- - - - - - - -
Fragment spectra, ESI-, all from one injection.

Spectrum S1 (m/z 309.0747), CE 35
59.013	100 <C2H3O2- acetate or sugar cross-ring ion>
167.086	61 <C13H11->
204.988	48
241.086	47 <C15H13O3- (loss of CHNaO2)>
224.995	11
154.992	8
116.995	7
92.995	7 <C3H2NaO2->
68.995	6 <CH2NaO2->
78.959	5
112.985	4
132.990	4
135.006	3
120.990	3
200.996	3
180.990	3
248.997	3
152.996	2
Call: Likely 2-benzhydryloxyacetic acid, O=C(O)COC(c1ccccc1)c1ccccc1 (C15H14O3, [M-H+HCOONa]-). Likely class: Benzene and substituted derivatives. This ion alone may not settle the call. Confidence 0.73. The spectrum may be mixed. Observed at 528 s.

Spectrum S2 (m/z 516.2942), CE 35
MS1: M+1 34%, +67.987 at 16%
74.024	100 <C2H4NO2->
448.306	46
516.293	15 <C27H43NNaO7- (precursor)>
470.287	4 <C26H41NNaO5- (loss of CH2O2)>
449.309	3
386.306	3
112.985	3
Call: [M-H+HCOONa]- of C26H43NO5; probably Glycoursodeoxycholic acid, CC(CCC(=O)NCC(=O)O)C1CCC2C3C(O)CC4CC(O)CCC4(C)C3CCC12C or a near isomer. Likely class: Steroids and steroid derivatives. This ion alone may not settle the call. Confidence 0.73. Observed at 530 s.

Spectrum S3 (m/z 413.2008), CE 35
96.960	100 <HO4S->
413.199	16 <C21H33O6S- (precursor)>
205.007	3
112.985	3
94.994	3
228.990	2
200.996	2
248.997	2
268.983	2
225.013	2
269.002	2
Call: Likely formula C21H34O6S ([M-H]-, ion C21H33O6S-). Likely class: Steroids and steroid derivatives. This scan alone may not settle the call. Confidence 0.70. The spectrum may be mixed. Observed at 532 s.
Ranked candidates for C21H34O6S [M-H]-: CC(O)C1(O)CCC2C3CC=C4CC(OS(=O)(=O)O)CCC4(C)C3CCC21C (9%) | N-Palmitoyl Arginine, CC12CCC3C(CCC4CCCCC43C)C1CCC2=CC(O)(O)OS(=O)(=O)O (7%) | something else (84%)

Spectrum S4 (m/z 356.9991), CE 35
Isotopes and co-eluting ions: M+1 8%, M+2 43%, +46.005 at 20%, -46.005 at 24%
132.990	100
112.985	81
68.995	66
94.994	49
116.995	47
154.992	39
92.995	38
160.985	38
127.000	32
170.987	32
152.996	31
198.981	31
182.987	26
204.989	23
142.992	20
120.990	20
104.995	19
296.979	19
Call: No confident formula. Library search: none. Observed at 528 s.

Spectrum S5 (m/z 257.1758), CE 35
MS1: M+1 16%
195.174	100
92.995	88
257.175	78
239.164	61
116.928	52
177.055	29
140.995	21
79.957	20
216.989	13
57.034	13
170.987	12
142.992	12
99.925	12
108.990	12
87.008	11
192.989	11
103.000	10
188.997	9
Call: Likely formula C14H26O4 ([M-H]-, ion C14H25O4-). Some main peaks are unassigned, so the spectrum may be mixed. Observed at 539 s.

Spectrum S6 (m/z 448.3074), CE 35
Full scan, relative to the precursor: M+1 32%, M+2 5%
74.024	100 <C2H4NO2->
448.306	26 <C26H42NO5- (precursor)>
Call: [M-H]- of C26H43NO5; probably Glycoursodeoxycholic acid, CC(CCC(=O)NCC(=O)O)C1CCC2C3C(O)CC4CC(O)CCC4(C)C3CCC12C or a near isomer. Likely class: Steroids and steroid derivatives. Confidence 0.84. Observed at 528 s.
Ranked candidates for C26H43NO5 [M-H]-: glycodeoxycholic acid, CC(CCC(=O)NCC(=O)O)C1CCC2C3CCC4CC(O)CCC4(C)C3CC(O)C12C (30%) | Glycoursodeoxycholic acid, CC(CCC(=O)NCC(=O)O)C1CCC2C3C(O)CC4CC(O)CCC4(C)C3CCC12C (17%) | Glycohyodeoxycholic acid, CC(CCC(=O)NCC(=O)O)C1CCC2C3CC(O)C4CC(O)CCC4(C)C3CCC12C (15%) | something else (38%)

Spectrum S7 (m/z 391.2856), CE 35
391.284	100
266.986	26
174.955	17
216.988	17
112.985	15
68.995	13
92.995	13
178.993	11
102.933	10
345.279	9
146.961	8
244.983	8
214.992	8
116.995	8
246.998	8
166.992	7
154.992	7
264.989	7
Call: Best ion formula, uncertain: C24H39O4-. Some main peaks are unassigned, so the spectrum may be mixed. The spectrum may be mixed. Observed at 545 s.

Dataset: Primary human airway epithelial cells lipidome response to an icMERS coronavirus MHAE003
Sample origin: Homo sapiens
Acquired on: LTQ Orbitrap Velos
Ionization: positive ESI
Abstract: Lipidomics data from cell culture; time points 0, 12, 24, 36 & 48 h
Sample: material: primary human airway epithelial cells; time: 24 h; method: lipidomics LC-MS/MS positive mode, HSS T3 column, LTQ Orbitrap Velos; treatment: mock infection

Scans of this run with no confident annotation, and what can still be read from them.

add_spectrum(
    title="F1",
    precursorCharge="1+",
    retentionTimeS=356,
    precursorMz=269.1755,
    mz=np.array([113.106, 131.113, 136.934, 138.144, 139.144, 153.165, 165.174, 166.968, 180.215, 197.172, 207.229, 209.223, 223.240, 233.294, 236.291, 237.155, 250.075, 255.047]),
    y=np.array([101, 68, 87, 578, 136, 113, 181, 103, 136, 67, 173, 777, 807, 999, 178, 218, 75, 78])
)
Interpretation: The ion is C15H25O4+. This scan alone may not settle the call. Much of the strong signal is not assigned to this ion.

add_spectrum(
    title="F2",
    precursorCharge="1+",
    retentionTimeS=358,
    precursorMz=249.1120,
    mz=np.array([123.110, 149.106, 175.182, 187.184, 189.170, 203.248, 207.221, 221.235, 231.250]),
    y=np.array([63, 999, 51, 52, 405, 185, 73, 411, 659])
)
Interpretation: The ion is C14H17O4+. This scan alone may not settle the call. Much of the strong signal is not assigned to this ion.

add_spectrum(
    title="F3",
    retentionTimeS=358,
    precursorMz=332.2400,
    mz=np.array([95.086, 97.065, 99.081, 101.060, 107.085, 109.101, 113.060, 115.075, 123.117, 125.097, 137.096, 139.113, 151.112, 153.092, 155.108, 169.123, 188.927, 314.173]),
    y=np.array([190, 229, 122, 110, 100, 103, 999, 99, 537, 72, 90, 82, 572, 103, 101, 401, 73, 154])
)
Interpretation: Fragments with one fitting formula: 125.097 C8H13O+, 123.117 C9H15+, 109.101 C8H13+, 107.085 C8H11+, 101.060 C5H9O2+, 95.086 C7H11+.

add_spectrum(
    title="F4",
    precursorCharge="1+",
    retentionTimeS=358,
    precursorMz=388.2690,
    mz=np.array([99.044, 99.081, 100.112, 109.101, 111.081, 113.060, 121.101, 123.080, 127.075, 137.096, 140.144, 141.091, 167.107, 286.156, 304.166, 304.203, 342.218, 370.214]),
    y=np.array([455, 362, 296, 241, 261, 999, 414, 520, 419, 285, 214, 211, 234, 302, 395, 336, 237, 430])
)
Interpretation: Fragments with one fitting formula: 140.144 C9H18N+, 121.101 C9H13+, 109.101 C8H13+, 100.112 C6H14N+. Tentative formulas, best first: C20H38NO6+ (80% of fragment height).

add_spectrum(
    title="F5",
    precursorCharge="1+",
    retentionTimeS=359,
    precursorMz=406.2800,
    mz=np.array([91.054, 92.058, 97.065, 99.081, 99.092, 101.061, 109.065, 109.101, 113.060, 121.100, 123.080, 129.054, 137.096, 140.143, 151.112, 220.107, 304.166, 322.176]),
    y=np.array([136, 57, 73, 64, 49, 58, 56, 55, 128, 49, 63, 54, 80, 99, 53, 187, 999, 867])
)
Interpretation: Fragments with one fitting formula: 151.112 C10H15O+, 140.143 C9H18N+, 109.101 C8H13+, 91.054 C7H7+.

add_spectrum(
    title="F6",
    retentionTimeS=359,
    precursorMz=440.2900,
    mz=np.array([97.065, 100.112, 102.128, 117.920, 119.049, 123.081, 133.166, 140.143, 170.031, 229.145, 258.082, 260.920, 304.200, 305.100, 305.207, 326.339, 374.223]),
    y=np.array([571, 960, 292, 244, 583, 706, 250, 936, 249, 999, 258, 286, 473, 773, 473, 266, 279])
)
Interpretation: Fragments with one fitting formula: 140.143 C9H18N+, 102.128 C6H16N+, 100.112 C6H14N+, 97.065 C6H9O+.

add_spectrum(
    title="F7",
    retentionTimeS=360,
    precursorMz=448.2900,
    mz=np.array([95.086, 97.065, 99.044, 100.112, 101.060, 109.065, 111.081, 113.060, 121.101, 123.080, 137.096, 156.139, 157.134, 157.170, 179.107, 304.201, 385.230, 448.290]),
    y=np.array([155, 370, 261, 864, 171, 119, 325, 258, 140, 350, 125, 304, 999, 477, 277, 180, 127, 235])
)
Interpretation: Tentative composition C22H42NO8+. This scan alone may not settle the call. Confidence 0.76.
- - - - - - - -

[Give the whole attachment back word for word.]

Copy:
Fragment spectra, ESI-, all from one injection.

Spectrum S1 (m/z 309.0747), CE 35
59.013	100 <C2H3O2- acetate or sugar cross-ring ion>
167.086	61 <C13H11->
204.988	48
241.086	47 <C15H13O3- (loss of CHNaO2)>
224.995	11
154.992	8
116.995	7
92.995	7 <C3H2NaO2->
68.995	6 <CH2NaO2->
78.959	5
112.985	4
132.990	4
135.006	3
120.990	3
200.996	3
180.990	3
248.997	3
152.996	2
Call: Likely 2-benzhydryloxyacetic acid, O=C(O)COC(c1ccccc1)c1ccccc1 (C15H14O3, [M-H+HCOONa]-). Likely class: Benzene and substituted derivatives. This ion alone may not settle the call. Confidence 0.73. The spectrum may be mixed. Observed at 528 s.

Spectrum S2 (m/z 516.2942), CE 35
MS1: M+1 34%, +67.987 at 16%
74.024	100 <C2H4NO2->
448.306	46
516.293	15 <C27H43NNaO7- (precursor)>
470.287	4 <C26H41NNaO5- (loss of CH2O2)>
449.309	3
386.306	3
112.985	3
Call: [M-H+HCOONa]- of C26H43NO5; probably Glycoursodeoxycholic acid, CC(CCC(=O)NCC(=O)O)C1CCC2C3C(O)CC4CC(O)CCC4(C)C3CCC12C or a near isomer. Likely class: Steroids and steroid derivatives. This ion alone may not settle the call. Confidence 0.73. Observed at 530 s.

Spectrum S3 (m/z 413.2008), CE 35
96.960	100 <HO4S->
413.199	16 <C21H33O6S- (precursor)>
205.007	3
112.985	3
94.994	3
228.990	2
200.996	2
248.997	2
268.983	2
225.013	2
269.002	2
Call: Likely formula C21H34O6S ([M-H]-, ion C21H33O6S-). Likely class: Steroids and steroid derivatives. This scan alone may not settle the call. Confidence 0.70. The spectrum may be mixed. Observed at 532 s.
Ranked candidates for C21H34O6S [M-H]-: CC(O)C1(O)CCC2C3CC=C4CC(OS(=O)(=O)O)CCC4(C)C3CCC21C (9%) | N-Palmitoyl Arginine, CC12CCC3C(CCC4CCCCC43C)C1CCC2=CC(O)(O)OS(=O)(=O)O (7%) | something else (84%)

Spectrum S4 (m/z 356.9991), CE 35
Isotopes and co-eluting ions: M+1 8%, M+2 43%, +46.005 at 20%, -46.005 at 24%
132.990	100
112.985	81
68.995	66
94.994	49
116.995	47
154.992	39
92.995	38
160.985	38
127.000	32
170.987	32
152.996	31
198.981	31
182.987	26
204.989	23
142.992	20
120.990	20
104.995	19
296.979	19
Call: No confident formula. Library search: none. Observed at 528 s.

Spectrum S5 (m/z 257.1758), CE 35
MS1: M+1 16%
195.174	100
92.995	88
257.175	78
239.164	61
116.928	52
177.055	29
140.995	21
79.957	20
216.989	13
57.034	13
170.987	12
142.992	12
99.925	12
108.990	12
87.008	11
192.989	11
103.000	10
188.997	9
Call: Likely formula C14H26O4 ([M-H]-, ion C14H25O4-). Some main peaks are unassigned, so the spectrum may be mixed. Observed at 539 s.

Spectrum S6 (m/z 448.3074), CE 35
Full scan, relative to the precursor: M+1 32%, M+2 5%
74.024	100 <C2H4NO2->
448.306	26 <C26H42NO5- (precursor)>
Call: [M-H]- of C26H43NO5; probably Glycoursodeoxycholic acid, CC(CCC(=O)NCC(=O)O)C1CCC2C3C(O)CC4CC(O)CCC4(C)C3CCC12C or a near isomer. Likely class: Steroids and steroid derivatives. Confidence 0.84. Observed at 528 s.
Ranked candidates for C26H43NO5 [M-H]-: glycodeoxycholic acid, CC(CCC(=O)NCC(=O)O)C1CCC2C3CCC4CC(O)CCC4(C)C3CC(O)C12C (30%) | Glycoursodeoxycholic acid, CC(CCC(=O)NCC(=O)O)C1CCC2C3C(O)CC4CC(O)CCC4(C)C3CCC12C (17%) | Glycohyodeoxycholic acid, CC(CCC(=O)NCC(=O)O)C1CCC2C3CC(O)C4CC(O)CCC4(C)C3CCC12C (15%) | something else (38%)

Spectrum S7 (m/z 391.2856), CE 35
391.284	100
266.986	26
174.955	17
216.988	17
112.985	15
68.995	13
92.995	13
178.993	11
102.933	10
345.279	9
146.961	8
244.983	8
214.992	8
116.995	8
246.998	8
166.992	7
154.992	7
264.989	7
Call: Best ion formula, uncertain: C24H39O4-. Some main peaks are unassigned, so the spectrum may be mixed. The spectrum may be mixed. Observed at 545 s.

Dataset: Primary human airway epithelial cells lipidome response to an icMERS coronavirus MHAE003
Sample origin: Homo sapiens
Acquired on: LTQ Orbitrap Velos
Ionization: positive ESI
Abstract: Lipidomics data from cell culture; time points 0, 12, 24, 36 & 48 h
Sample: material: primary human airway epithelial cells; time: 24 h; method: lipidomics LC-MS/MS positive mode, HSS T3 column, LTQ Orbitrap Velos; treatment: mock infection

Scans of this run with no confident annotation, and what can still be read from them.

add_spectrum(
    title="F1",
    precursorCharge="1+",
    retentionTimeS=356,
    precursorMz=269.1755,
    mz=np.array([113.106, 131.113, 136.934, 138.144, 139.144, 153.165, 165.174, 166.968, 180.215, 197.172, 207.229, 209.223, 223.240, 233.294, 236.291, 237.155, 250.075, 255.047]),
    y=np.array([101, 68, 87, 578, 136, 113, 181, 103, 136, 67, 173, 777, 807, 999, 178, 218, 75, 78])
)
Interpretation: The ion is C15H25O4+. This scan alone may not settle the call. Much of the strong signal is not assigned to this ion.

add_spectrum(
    title="F2",
    precursorCharge="1+",
    retentionTimeS=358,
    precursorMz=249.1120,
    mz=np.array([123.110, 149.106, 175.182, 187.184, 189.170, 203.248, 207.221, 221.235, 231.250]),
    y=np.array([63, 999, 51, 52, 405, 185, 73, 411, 659])
)
Interpretation: The ion is C14H17O4+. This scan alone may not settle the call. Much of the strong signal is not assigned to this ion.

add_spectrum(
    title="F3",
    retentionTimeS=358,
    precursorMz=332.2400,
    mz=np.array([95.086, 97.065, 99.081, 101.060, 107.085, 109.101, 113.060, 115.075, 123.117, 125.097, 137.096, 139.113, 151.112, 153.092, 155.108, 169.123, 188.927, 314.173]),
    y=np.array([190, 229, 122, 110, 100, 103, 999, 99, 537, 72, 90, 82, 572, 103, 101, 401, 73, 154])
)
Interpretation: Fragments with one fitting formula: 125.097 C8H13O+, 123.117 C9H15+, 109.101 C8H13+, 107.085 C8H11+, 101.060 C5H9O2+, 95.086 C7H11+.

add_spectrum(
    title="F4",
    precursorCharge="1+",
    retentionTimeS=358,
    precursorMz=388.2690,
    mz=np.array([99.044, 99.081, 100.112, 109.101, 111.081, 113.060, 121.101, 123.080, 127.075, 137.096, 140.144, 141.091, 167.107, 286.156, 304.166, 304.203, 342.218, 370.214]),
    y=np.array([455, 362, 296, 241, 261, 999, 414, 520, 419, 285, 214, 211, 234, 302, 395, 336, 237, 430])
)
Interpretation: Fragments with one fitting formula: 140.144 C9H18N+, 121.101 C9H13+, 109.101 C8H13+, 100.112 C6H14N+. Tentative formulas, best first: C20H38NO6+ (80% of fragment height).

add_spectrum(
    title="F5",
    precursorCharge="1+",
    retentionTimeS=359,
    precursorMz=406.2800,
    mz=np.array([91.054, 92.058, 97.065, 99.081, 99.092, 101.061, 109.065, 109.101, 113.060, 121.100, 123.080, 129.054, 137.096, 140.143, 151.112, 220.107, 304.166, 322.176]),
    y=np.array([136, 57, 73, 64, 49, 58, 56, 55, 128, 49, 63, 54, 80, 99, 53, 187, 999, 867])
)
Interpretation: Fragments with one fitting formula: 151.112 C10H15O+, 140.143 C9H18N+, 109.101 C8H13+, 91.054 C7H7+.

add_spectrum(
    title="F6",
    retentionTimeS=359,
    precursorMz=440.2900,
    mz=np.array([97.065, 100.112, 102.128, 117.920, 119.049, 123.081, 133.166, 140.143, 170.031, 229.145, 258.082, 260.920, 304.200, 305.100, 305.207, 326.339, 374.223]),
    y=np.array([571, 960, 292, 244, 583, 706, 250, 936, 249, 999, 258, 286, 473, 773, 473, 266, 279])
)
Interpretation: Fragments with one fitting formula: 140.143 C9H18N+, 102.128 C6H16N+, 100.112 C6H14N+, 97.065 C6H9O+.

add_spectrum(
    title="F7",
    retentionTimeS=360,
    precursorMz=448.2900,
    mz=np.array([95.086, 97.065, 99.044, 100.112, 101.060, 109.065, 111.081, 113.060, 121.101, 123.080, 137.096, 156.139, 157.134, 157.170, 179.107, 304.201, 385.230, 448.290]),
    y=np.array([155, 370, 261, 864, 171, 119, 325, 258, 140, 350, 125, 304, 999, 477, 277, 180, 127, 235])
)
Interpretation: Tentative composition C22H42NO8+. This scan alone may not settle the call. Confidence 0.76.